• What is MPOX and is it new?

MPOX is a viral illness. It is not a new virus. It is closely related to the smallpox virus family and was first discovered in 1958 among laboratory monkeys. Although smallpox was eradicated in the United States in 1972, MPOX is now making a comeback, prompting the WHO to declare it a global health emergency and the U.S. to declare it a public health emergency. The virus is rare, but given its comeback, the World Health Organization has declared it a public Health Emergency.

  • Who is it affecting?

MPOX can affect any person who comes in contact with the virus. Currently, men who have sex with men are being disproportionately affected. Fortunately, MPOX does not spread as easily as COVID-19 or the flu. It is important to understand that anyone can become infected with MPOX, so everyone should take the proper precautions. In general, the virus is transmitted through prolonged direct and personal contact with someone who is infected, including intimate contact (e.g., kissing, cuddling, sex) or contact with rashes, scabs, body fluids. Learn more about how the virus is spread by visiting The CDC website.

  • How does it spread?

MPOX does not spread as easily as COVID-19 or the Flu. The virus is transmitted through prolonged face-to-face contact, skin-to-skin contact with infected body fluids (e.g., fluid from rash), or contaminated materials (e.g., shared towels, contaminated bedding). The incubation period is 4-17 days, but a person may transmit the virus 1-4 days prior to symptom onset.

  • What are signs and symptoms of MPOX and how long do they last?

Symptoms of the virus include:

  • A pimple or blister-like rash
  • Fever, chills, and fatigue
  • Muscle aches, backache, and swollen lymph nodes
  • Additional information on symptoms as well as images of the MPOX rash can be found here.

Symptoms typically last two to four weeks. The majority of MPOX cases experience mild to moderate symptoms, although rarely it can be fatal, especially in places with inadequate health care. If you notice a new rash or other MPOX symptoms, contact the Health Center immediately (860.297.2018) to let us know of your symptoms and concerns for MPOX.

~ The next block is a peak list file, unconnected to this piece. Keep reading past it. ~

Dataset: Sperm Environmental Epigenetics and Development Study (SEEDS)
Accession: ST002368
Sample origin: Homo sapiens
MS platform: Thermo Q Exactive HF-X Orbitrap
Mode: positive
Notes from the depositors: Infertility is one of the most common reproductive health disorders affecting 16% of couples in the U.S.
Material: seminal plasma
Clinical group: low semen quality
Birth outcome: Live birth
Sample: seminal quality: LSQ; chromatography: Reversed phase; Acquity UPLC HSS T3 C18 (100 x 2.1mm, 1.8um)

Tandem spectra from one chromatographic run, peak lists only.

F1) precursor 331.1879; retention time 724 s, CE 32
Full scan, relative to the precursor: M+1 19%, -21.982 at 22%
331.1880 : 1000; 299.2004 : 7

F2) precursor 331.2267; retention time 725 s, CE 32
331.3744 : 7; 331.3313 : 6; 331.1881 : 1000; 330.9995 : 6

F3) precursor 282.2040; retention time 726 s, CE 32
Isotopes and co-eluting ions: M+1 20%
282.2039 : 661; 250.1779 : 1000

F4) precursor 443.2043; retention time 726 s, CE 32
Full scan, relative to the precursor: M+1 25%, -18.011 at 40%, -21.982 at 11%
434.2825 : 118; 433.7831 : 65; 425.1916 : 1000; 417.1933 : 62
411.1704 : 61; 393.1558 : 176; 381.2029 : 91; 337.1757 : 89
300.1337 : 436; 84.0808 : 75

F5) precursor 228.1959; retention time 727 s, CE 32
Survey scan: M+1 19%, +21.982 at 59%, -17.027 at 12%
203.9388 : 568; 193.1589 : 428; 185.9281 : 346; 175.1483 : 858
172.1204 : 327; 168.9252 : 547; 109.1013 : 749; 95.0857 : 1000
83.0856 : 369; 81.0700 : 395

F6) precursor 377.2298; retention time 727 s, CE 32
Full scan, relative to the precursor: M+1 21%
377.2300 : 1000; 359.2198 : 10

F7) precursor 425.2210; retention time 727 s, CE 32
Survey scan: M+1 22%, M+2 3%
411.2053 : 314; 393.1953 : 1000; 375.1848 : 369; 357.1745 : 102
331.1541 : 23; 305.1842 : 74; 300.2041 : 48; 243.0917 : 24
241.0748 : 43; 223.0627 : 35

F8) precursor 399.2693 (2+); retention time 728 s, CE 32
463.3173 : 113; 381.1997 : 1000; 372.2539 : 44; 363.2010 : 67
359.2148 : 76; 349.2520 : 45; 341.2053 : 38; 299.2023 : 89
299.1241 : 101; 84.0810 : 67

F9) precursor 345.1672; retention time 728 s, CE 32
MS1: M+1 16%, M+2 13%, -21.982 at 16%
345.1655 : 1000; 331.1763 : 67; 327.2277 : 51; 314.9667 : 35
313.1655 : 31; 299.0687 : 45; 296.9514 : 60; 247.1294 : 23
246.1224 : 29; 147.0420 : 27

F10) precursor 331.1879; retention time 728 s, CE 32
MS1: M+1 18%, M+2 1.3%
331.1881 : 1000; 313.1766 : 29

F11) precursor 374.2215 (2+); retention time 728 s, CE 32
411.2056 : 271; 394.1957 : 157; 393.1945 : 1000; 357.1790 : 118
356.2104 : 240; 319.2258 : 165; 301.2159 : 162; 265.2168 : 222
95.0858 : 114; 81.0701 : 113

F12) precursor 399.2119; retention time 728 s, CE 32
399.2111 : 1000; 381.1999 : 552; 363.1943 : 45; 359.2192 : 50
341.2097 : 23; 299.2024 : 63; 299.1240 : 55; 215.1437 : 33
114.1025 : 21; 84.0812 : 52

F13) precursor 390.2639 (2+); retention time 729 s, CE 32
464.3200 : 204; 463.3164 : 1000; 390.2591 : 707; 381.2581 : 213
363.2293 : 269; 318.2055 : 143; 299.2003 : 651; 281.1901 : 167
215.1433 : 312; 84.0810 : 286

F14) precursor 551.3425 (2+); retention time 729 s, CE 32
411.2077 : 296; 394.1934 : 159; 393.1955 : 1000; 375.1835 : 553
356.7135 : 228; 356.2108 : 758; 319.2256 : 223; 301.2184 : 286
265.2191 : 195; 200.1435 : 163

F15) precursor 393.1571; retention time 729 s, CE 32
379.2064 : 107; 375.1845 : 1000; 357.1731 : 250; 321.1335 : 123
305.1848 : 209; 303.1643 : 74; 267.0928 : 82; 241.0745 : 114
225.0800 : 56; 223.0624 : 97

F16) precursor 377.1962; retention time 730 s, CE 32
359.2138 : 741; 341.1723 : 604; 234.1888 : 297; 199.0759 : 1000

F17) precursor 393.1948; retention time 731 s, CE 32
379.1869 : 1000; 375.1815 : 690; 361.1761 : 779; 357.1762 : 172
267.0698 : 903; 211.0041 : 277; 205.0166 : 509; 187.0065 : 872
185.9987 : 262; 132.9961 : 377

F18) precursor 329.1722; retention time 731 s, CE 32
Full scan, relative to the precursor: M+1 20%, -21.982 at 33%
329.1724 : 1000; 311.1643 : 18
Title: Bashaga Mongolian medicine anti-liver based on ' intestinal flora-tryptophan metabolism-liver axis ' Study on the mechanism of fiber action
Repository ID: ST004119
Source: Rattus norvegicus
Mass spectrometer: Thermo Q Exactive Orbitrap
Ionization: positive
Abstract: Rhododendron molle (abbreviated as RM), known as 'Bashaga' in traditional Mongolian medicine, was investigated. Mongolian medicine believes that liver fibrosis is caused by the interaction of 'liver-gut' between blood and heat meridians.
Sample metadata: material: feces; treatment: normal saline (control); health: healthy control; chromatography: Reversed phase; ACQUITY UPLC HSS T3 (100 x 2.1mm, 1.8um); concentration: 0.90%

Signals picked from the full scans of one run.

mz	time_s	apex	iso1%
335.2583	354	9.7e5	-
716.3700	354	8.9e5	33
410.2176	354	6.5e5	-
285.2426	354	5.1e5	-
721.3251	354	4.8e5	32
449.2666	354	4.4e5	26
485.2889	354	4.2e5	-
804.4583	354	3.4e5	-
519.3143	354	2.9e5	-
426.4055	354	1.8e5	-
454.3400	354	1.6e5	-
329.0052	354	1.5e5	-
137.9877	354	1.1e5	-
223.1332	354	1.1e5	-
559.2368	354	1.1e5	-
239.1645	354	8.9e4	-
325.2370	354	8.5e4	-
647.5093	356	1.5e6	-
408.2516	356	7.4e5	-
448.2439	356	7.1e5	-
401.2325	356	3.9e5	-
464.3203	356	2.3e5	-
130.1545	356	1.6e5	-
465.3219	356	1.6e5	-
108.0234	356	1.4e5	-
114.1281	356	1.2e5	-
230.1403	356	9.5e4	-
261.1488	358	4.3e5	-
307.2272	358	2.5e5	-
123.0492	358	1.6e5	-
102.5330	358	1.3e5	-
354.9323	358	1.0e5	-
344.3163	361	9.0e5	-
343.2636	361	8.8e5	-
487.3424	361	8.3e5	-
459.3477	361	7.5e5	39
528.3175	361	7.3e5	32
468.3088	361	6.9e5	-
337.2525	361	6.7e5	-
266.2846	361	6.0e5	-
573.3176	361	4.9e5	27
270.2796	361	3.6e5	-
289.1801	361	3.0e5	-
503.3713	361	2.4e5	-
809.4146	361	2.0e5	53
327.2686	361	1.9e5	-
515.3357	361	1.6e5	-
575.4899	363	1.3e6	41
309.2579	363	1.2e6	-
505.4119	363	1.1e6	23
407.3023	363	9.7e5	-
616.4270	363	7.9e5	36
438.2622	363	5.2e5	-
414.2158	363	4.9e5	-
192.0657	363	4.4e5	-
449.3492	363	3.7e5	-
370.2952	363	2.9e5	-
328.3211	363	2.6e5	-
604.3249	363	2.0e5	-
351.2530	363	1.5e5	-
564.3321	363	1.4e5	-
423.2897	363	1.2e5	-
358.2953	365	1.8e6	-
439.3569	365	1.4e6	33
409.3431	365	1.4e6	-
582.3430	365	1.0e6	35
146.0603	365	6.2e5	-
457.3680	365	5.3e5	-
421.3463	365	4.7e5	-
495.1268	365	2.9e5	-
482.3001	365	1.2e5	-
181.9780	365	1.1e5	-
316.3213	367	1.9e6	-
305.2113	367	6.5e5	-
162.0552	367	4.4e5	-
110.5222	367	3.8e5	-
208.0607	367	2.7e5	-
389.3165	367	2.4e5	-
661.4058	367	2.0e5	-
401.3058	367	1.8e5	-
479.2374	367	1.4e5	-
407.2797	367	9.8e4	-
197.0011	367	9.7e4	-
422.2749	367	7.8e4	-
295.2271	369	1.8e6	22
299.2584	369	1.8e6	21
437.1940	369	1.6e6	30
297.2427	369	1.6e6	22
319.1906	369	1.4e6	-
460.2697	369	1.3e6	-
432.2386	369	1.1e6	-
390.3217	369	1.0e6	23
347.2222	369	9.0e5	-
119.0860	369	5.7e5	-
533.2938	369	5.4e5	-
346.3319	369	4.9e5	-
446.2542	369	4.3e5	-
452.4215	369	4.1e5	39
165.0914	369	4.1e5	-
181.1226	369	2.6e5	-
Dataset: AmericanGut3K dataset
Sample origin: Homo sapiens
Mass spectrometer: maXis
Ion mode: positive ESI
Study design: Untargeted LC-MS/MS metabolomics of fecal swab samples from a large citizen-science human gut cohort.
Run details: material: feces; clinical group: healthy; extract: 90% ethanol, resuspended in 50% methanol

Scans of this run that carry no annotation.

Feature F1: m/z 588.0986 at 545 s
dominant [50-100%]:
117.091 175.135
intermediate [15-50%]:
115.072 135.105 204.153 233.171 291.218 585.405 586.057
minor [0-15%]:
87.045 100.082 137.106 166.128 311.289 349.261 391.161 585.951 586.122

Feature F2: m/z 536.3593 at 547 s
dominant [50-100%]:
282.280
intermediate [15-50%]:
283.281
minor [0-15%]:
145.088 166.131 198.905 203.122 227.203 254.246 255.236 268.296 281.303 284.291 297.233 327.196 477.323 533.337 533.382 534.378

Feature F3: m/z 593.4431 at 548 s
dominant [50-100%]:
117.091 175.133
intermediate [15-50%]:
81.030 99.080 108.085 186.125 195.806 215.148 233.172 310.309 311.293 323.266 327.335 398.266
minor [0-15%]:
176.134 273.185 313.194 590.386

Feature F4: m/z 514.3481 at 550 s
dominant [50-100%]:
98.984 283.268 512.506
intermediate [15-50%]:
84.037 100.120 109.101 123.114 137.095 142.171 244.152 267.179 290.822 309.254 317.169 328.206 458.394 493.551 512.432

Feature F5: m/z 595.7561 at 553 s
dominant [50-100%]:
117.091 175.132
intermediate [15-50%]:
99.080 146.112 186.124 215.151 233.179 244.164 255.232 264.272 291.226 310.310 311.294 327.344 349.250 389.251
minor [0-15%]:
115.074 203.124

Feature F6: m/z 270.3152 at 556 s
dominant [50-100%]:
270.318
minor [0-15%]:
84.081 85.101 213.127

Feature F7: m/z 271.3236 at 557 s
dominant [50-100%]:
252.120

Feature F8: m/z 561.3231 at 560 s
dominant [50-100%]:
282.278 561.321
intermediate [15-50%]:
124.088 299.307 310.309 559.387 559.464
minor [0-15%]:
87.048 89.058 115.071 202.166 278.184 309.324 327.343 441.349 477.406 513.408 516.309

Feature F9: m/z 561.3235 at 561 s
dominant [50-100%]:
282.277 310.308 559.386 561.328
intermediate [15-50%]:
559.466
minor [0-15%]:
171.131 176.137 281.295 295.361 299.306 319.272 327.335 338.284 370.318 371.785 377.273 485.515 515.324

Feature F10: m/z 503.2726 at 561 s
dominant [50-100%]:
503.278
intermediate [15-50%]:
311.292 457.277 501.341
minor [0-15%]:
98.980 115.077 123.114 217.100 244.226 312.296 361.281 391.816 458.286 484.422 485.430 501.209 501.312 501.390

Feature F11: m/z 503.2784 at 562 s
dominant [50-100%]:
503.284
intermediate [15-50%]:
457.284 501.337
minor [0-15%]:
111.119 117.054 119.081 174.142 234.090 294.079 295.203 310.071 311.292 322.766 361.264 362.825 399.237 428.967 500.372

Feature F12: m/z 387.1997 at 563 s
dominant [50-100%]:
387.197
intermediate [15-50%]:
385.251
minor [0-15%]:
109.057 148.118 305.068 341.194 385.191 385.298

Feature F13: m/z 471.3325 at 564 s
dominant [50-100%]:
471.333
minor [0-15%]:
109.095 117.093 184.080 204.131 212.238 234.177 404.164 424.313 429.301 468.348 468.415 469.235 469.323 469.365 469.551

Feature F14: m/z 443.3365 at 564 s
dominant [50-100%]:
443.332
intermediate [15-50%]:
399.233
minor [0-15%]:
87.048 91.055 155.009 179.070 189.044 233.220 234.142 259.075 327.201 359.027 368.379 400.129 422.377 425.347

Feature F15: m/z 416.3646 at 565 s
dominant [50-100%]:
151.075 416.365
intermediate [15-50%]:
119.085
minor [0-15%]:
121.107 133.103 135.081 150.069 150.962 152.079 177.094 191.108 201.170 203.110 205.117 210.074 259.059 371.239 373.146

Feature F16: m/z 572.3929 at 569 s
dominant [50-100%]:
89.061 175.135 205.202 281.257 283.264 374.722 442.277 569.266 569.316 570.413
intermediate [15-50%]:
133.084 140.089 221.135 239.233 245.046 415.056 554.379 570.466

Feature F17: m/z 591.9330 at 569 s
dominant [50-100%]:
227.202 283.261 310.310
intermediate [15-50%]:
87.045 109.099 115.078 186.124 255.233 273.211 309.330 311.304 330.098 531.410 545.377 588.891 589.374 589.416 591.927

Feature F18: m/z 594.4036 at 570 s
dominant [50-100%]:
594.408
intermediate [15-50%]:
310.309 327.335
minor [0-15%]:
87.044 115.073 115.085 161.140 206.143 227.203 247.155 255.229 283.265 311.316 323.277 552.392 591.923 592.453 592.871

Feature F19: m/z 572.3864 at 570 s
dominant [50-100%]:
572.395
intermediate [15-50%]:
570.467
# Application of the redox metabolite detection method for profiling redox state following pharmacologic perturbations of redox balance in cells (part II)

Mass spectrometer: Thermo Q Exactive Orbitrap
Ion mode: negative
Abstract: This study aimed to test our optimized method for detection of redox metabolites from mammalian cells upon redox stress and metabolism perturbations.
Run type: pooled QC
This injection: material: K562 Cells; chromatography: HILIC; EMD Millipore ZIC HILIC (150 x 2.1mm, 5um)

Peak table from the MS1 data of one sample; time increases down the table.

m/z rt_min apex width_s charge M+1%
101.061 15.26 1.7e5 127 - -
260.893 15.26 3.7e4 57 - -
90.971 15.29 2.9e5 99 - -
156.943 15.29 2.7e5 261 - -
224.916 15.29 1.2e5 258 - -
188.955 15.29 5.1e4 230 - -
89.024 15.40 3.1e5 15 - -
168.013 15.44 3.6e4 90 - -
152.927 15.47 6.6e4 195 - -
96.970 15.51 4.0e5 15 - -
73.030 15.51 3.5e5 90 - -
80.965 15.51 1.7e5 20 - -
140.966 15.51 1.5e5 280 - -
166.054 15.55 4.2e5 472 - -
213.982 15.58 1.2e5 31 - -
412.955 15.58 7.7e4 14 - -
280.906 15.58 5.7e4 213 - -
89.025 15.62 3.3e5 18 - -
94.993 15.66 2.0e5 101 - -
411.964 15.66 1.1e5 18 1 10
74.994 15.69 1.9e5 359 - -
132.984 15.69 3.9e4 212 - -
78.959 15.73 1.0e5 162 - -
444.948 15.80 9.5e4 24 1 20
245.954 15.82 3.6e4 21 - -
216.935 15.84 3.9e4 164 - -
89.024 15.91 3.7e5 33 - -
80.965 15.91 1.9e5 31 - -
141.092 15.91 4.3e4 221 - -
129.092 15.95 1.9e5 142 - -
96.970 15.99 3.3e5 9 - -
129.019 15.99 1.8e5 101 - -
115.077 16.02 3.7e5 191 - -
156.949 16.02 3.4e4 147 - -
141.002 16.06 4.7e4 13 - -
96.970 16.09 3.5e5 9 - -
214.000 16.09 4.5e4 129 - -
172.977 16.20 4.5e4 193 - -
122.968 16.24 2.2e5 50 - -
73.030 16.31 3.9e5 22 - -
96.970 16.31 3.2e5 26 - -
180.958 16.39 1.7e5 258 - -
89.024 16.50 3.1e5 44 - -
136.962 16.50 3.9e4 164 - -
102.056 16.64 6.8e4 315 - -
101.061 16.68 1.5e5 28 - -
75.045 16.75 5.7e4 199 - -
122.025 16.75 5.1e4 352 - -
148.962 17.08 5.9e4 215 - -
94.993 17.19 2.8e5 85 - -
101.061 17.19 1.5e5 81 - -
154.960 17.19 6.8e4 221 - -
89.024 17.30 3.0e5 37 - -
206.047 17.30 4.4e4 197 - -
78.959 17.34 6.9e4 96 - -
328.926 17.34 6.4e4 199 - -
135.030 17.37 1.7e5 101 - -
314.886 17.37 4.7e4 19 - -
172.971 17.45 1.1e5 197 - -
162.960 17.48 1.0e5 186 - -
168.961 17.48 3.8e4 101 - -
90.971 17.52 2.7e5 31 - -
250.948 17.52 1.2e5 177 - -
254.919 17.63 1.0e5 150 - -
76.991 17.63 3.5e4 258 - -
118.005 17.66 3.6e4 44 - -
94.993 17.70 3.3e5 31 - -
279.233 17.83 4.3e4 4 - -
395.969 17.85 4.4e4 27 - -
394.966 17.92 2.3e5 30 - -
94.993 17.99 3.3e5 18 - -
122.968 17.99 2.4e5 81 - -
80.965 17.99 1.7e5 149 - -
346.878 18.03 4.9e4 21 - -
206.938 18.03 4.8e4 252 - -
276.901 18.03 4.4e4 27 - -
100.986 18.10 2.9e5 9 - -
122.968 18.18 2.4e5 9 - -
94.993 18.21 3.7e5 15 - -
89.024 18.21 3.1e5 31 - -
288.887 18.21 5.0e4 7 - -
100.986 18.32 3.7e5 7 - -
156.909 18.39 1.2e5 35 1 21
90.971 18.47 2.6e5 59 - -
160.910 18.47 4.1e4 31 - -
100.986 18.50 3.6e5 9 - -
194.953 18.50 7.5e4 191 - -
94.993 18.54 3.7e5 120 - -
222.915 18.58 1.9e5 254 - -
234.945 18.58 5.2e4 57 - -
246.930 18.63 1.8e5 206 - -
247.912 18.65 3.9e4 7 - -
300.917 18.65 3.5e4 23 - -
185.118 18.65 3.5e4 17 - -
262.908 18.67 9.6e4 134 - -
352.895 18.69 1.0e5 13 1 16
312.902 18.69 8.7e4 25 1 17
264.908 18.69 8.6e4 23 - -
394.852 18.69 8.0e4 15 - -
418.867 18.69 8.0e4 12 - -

• How to get tested for MPOX?

You can only be tested for MPOX if you have a rash. If you believe you might have MPOX please first call the Health Center to schedule an appointment for testing. During your appointment, the healthcare provider will swab the lesions and send a sample to the laboratory. The provider will contact you once your results are back.

  • What you can do to protect yourself?
    • Be aware of a new rash on you or your partner’s body
    • See a healthcare provider if you are experiencing symptoms
    • Avoid close, skin-to-skin contact with people who have a rash that looks like MPOX
    • Limit your number of sexual partners
      • Condoms may help if rash/sores are confined to genitals/anus; however, condoms alone are likely not enough to prevent MPOX
    • Additional information on modes of transmission can be found here.
  • Vaccine and treatment options for MPOX?
    • There are vaccines against MPOX available for those who qualify. Vaccines are available in the Hartford area at InterCommunity and the Gay and Lesbian Health Collective (call for an appointment) for those who meet current eligibility requirements.
      • Current available vaccines include JYNNEOS and ACAM2000.
    • Please reference the CDC’s Vaccination Recommendations for more information on the available vaccines and to see if you should consider getting vaccinated.
    • Since MPOX and smallpox viruses are genetically similar, vaccines and antiviral medications already developed to protect against smallpox may be used to prevent and treat MPOX infections. Antivirals, such as tecovirimat (TPOXX), may be recommended for people who are more likely to get severely ill, such as patients with weakened immune systems.
  • Where to find more, helpful information on MPOX?
    • For the most up-to-date information, any questions or concerns, please contact the Health Center and speak with a healthcare professional. You may also refer to the CDC for disease related information and to the Connecticut Department of Public Health for local vaccination locations.
  • What is Trinity doing to prevent the spread?
    • The college is working closely with the Connecticut Department of Public Health and our medical partner, Hartford HealthCare, to facilitate the process of identifying infected individuals, providing MPOX testing, acquiring vaccine for those who meet eligibility requirements, and offering treatment options as medically indicated.
    • While the risk to the campus community currently remains low, we are preparing for the possibility of MPOX cases on campus and will continue to keep the campus community informed about this and any other public health risks.
    • All of us play a role in keeping our campus safe. Please familiarize yourself with information  CDC website about the virus, how it spreads, and what to do if you think you have come in contact with someone who may be infected or experience symptoms yourself.

If you notice a new rash or other MPOX symptoms, contact the Health Center  immediately (860.297.2018) to let us know of your symptoms and concerns for MPOX.  For the safety of others, please do not go directly to the Health Center without calling first.